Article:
Presented by Prof. Joel Stillerman, Associate Professor (Department of Sociology, Grand Valley State University)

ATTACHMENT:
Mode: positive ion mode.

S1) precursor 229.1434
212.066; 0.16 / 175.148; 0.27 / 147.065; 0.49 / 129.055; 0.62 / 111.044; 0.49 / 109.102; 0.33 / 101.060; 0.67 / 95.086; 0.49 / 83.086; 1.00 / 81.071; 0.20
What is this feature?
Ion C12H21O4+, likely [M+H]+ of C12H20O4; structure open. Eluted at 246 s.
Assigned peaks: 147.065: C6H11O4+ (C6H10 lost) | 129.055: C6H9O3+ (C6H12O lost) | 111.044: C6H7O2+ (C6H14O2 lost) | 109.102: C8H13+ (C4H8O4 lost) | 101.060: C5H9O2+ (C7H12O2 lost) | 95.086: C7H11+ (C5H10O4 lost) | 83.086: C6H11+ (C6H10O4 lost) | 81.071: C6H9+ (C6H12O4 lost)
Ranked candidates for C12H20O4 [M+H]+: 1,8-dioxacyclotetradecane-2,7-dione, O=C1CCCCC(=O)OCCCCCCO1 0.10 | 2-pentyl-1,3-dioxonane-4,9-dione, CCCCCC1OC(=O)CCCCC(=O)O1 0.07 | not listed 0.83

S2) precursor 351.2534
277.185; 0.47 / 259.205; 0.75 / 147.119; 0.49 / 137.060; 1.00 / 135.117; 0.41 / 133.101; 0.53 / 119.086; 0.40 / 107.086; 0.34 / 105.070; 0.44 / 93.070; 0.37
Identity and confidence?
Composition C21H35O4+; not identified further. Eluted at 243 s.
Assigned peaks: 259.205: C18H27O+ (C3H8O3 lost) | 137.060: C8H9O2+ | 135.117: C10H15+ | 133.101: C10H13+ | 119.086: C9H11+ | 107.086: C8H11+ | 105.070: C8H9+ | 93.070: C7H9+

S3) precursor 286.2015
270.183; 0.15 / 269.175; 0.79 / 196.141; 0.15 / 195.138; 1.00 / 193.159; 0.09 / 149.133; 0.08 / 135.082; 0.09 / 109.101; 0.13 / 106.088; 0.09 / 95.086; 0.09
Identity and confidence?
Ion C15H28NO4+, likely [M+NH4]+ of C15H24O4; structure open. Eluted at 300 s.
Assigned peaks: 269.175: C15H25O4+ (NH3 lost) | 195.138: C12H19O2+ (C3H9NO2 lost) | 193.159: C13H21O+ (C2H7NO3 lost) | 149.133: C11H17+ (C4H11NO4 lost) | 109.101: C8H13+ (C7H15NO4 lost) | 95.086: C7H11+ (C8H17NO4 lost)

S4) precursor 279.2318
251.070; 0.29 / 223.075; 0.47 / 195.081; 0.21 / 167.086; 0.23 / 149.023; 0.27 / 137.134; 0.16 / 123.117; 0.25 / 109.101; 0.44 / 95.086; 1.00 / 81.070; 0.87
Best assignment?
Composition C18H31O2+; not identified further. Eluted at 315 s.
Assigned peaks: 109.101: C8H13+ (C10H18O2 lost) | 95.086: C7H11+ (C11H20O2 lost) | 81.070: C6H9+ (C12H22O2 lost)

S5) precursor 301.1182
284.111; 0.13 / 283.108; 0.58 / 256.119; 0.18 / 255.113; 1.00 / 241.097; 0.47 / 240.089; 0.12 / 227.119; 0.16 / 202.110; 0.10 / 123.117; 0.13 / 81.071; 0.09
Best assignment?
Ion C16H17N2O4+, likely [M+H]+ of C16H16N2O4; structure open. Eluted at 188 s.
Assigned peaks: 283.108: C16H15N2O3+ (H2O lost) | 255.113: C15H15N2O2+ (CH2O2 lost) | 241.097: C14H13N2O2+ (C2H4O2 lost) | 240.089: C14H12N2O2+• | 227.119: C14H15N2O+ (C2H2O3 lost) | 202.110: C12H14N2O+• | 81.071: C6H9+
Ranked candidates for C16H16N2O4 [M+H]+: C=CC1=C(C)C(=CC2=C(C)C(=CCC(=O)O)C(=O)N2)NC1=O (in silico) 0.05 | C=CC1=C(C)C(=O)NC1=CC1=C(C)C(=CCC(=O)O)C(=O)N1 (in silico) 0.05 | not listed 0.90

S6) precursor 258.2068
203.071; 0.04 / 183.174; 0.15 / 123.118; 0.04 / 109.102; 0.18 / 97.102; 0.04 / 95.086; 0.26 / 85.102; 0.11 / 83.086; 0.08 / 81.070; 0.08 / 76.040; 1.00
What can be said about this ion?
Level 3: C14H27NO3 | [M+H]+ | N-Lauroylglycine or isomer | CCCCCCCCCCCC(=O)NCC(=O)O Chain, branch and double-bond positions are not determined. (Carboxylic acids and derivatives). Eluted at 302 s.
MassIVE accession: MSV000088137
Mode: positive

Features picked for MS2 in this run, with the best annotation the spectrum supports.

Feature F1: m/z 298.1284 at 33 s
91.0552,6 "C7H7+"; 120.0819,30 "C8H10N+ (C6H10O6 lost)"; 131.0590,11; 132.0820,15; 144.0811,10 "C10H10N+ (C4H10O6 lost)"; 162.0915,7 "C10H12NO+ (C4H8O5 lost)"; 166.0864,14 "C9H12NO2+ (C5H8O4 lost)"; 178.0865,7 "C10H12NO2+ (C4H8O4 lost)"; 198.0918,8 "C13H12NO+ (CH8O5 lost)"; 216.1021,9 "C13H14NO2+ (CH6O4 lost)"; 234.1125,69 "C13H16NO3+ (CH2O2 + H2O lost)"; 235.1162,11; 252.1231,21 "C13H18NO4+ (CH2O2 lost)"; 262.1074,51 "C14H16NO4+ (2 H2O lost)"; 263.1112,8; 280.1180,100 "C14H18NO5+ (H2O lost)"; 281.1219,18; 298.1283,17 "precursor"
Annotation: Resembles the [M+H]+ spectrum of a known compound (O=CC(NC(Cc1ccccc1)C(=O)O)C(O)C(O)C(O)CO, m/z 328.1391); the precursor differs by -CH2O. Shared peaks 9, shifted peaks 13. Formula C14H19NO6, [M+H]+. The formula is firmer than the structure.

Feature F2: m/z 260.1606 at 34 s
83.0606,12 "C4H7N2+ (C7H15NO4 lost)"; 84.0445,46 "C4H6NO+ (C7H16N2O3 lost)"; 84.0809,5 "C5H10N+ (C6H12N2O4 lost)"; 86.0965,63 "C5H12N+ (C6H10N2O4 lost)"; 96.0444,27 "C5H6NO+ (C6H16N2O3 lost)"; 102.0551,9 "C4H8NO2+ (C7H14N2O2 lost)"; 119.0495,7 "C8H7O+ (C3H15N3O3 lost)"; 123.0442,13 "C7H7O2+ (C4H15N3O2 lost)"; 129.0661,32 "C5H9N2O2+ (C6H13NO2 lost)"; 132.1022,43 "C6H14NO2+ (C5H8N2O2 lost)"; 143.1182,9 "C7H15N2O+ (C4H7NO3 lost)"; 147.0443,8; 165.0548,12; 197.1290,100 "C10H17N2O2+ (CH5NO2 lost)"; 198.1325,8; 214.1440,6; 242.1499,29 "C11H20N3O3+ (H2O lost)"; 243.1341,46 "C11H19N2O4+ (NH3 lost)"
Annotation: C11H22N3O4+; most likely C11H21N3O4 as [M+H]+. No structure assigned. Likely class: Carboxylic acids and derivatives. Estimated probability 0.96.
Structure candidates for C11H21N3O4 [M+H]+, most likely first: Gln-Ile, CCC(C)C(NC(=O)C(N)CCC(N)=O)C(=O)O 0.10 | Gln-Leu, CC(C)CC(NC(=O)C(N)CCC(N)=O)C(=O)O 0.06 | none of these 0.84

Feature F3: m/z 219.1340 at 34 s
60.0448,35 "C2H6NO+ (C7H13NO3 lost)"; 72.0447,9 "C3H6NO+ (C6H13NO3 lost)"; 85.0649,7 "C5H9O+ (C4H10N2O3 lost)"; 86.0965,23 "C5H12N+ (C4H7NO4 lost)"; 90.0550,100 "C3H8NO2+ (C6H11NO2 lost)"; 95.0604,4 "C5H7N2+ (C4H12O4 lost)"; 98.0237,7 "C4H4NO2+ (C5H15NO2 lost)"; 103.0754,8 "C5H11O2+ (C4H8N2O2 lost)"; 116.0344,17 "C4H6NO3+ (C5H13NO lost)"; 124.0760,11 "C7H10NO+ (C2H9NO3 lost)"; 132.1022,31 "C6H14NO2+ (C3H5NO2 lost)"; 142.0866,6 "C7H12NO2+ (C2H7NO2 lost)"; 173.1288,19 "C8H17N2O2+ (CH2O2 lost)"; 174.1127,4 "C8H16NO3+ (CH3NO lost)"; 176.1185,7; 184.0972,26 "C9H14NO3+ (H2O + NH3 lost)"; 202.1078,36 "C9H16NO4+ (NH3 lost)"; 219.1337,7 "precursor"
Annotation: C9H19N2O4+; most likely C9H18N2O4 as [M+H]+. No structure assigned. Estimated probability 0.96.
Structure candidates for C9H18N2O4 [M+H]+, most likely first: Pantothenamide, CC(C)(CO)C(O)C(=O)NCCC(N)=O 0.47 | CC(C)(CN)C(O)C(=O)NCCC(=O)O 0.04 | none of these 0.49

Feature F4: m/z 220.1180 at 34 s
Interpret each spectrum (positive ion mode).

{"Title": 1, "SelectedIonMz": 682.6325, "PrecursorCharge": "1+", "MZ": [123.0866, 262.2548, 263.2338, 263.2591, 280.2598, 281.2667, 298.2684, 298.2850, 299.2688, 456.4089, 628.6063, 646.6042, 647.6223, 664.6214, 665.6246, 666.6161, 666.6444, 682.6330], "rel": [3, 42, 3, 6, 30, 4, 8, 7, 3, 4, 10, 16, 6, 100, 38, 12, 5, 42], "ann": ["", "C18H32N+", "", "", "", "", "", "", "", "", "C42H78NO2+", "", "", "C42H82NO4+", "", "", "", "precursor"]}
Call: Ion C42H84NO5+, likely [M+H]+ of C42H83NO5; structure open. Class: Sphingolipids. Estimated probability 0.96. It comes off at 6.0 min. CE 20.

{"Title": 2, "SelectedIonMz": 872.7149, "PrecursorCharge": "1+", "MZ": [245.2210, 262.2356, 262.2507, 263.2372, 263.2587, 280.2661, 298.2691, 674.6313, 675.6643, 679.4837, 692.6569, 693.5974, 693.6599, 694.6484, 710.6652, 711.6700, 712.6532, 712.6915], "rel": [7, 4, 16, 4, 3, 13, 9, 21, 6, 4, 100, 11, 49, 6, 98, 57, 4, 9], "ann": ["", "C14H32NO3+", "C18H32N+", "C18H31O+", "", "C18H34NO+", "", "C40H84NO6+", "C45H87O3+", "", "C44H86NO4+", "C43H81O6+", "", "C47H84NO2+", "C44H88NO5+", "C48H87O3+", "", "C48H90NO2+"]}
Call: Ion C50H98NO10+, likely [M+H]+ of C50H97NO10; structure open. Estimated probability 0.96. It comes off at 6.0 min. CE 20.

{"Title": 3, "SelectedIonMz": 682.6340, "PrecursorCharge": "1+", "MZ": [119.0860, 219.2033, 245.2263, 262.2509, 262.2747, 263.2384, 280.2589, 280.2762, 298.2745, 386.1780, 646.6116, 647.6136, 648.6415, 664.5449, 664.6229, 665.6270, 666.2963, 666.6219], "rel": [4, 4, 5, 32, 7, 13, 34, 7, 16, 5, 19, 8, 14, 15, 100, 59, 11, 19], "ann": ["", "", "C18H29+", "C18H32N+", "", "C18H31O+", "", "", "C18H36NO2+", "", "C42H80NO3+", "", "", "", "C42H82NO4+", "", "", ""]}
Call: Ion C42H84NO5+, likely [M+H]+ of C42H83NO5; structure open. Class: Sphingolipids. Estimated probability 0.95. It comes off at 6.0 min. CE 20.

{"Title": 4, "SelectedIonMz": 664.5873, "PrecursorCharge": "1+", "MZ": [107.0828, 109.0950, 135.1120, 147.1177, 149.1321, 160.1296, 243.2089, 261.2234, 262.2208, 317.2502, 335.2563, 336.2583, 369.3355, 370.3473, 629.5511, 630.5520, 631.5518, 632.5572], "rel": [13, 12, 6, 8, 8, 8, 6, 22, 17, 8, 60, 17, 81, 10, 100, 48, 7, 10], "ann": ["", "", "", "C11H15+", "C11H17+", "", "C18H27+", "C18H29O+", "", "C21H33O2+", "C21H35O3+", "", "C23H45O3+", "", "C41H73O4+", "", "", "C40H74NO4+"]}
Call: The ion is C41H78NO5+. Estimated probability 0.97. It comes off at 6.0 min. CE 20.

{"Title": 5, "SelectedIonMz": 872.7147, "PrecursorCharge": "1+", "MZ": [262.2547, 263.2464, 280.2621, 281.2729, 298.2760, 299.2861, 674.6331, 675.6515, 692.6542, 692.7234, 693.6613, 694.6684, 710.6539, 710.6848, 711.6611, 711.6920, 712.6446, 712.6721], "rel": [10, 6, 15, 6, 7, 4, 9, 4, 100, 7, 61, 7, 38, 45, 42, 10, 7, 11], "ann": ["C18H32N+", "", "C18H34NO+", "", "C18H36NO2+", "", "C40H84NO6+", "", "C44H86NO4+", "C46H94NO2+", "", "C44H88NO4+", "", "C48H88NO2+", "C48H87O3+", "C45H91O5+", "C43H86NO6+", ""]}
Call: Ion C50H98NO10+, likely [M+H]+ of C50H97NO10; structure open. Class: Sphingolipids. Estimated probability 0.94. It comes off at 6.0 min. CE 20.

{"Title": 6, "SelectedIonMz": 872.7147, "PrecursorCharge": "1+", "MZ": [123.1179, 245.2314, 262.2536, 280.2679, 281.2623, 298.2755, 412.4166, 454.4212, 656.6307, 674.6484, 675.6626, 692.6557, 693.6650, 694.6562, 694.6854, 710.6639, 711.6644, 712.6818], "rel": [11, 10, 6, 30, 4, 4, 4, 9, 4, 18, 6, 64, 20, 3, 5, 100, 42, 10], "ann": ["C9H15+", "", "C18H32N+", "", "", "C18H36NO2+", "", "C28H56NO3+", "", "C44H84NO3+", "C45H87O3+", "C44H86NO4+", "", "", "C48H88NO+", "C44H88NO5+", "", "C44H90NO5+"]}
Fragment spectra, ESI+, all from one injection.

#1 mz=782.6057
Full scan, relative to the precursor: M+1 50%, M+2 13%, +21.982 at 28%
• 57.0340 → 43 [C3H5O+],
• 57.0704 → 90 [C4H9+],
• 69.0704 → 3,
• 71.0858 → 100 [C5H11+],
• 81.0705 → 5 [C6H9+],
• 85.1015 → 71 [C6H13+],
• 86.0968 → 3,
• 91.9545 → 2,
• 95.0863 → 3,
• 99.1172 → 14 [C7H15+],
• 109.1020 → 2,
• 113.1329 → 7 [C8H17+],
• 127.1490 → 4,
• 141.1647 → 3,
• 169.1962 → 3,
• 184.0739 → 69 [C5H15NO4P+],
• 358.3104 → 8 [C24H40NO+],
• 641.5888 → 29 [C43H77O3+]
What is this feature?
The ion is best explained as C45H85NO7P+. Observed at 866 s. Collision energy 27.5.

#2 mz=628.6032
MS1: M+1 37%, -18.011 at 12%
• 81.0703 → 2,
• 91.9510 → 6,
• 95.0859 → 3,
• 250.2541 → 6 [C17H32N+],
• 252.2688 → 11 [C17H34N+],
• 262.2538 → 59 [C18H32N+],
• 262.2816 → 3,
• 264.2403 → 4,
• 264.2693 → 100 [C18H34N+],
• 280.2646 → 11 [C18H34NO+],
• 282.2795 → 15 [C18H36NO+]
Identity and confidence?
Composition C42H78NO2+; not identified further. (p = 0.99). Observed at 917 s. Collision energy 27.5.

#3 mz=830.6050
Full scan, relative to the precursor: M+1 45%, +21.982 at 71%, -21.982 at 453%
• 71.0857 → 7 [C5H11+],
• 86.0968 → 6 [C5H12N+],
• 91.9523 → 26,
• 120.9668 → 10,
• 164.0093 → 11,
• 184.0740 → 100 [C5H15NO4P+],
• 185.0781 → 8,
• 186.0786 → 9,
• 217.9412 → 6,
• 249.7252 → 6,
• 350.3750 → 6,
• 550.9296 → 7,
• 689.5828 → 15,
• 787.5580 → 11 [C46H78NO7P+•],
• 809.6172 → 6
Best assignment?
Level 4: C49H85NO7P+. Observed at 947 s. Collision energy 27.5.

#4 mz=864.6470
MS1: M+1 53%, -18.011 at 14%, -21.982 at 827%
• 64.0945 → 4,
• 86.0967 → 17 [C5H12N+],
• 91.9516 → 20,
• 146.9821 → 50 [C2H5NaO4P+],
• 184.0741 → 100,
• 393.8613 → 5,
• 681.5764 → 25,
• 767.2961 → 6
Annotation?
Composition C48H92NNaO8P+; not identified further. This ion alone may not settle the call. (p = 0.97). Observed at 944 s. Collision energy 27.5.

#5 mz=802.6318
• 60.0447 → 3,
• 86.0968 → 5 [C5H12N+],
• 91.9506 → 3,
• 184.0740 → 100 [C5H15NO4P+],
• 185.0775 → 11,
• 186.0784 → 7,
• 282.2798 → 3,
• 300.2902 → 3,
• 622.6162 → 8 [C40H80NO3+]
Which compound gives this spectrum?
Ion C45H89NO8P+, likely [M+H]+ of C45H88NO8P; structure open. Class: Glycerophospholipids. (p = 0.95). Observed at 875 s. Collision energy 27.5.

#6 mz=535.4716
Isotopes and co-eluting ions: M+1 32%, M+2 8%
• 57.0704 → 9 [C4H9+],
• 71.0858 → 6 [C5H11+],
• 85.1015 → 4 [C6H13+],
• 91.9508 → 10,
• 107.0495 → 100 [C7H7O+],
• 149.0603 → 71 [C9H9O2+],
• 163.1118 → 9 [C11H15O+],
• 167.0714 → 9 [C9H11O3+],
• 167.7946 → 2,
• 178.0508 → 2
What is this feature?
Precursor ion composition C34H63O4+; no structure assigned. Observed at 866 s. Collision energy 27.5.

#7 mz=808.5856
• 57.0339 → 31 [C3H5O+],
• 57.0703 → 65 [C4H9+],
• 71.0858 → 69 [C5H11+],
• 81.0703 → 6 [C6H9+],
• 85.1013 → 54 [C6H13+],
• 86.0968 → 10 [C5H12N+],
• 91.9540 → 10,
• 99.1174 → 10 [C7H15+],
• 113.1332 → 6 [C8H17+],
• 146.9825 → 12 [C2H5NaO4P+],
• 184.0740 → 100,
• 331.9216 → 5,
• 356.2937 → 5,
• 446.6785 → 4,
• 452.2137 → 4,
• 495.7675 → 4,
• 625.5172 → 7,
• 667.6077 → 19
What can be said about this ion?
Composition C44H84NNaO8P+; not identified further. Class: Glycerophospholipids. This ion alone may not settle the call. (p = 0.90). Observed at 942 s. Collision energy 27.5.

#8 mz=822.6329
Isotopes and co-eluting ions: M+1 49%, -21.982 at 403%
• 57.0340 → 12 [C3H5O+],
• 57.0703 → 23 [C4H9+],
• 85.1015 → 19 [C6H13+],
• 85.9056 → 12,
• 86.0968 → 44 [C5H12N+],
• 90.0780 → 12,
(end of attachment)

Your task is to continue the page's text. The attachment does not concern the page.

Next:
Scholars understand shopping malls as central commercial and social settings. Some argue that malls’ designs attract and seduce consumers, while others contend that mall authorities exclude vulnerable groups and prohibit free expression. Ethnographic studies, in contrast, document how consumers interpret and shape malls as social settings. Drawing on qualitative research in two Santiago, Chile malls, we contend that Santiago’s patterns of socioeconomic segregation and ample public transport facilitate cross-class interactions in malls. These characteristics encourage visitors to transpose practices and meanings from other public settings to the mall, drawing on rules for public interaction (Goffman 1963, 1971). Residents adapt mall infrastructures for non-commercial uses (Certeau 1984), and engage in informal and formal resistance, reflecting conflicts between abstract and social space (Lefebvre 1991). The analysis shows that distinctive urbanization patterns significantly shape how consumers access and use malls as social spaces.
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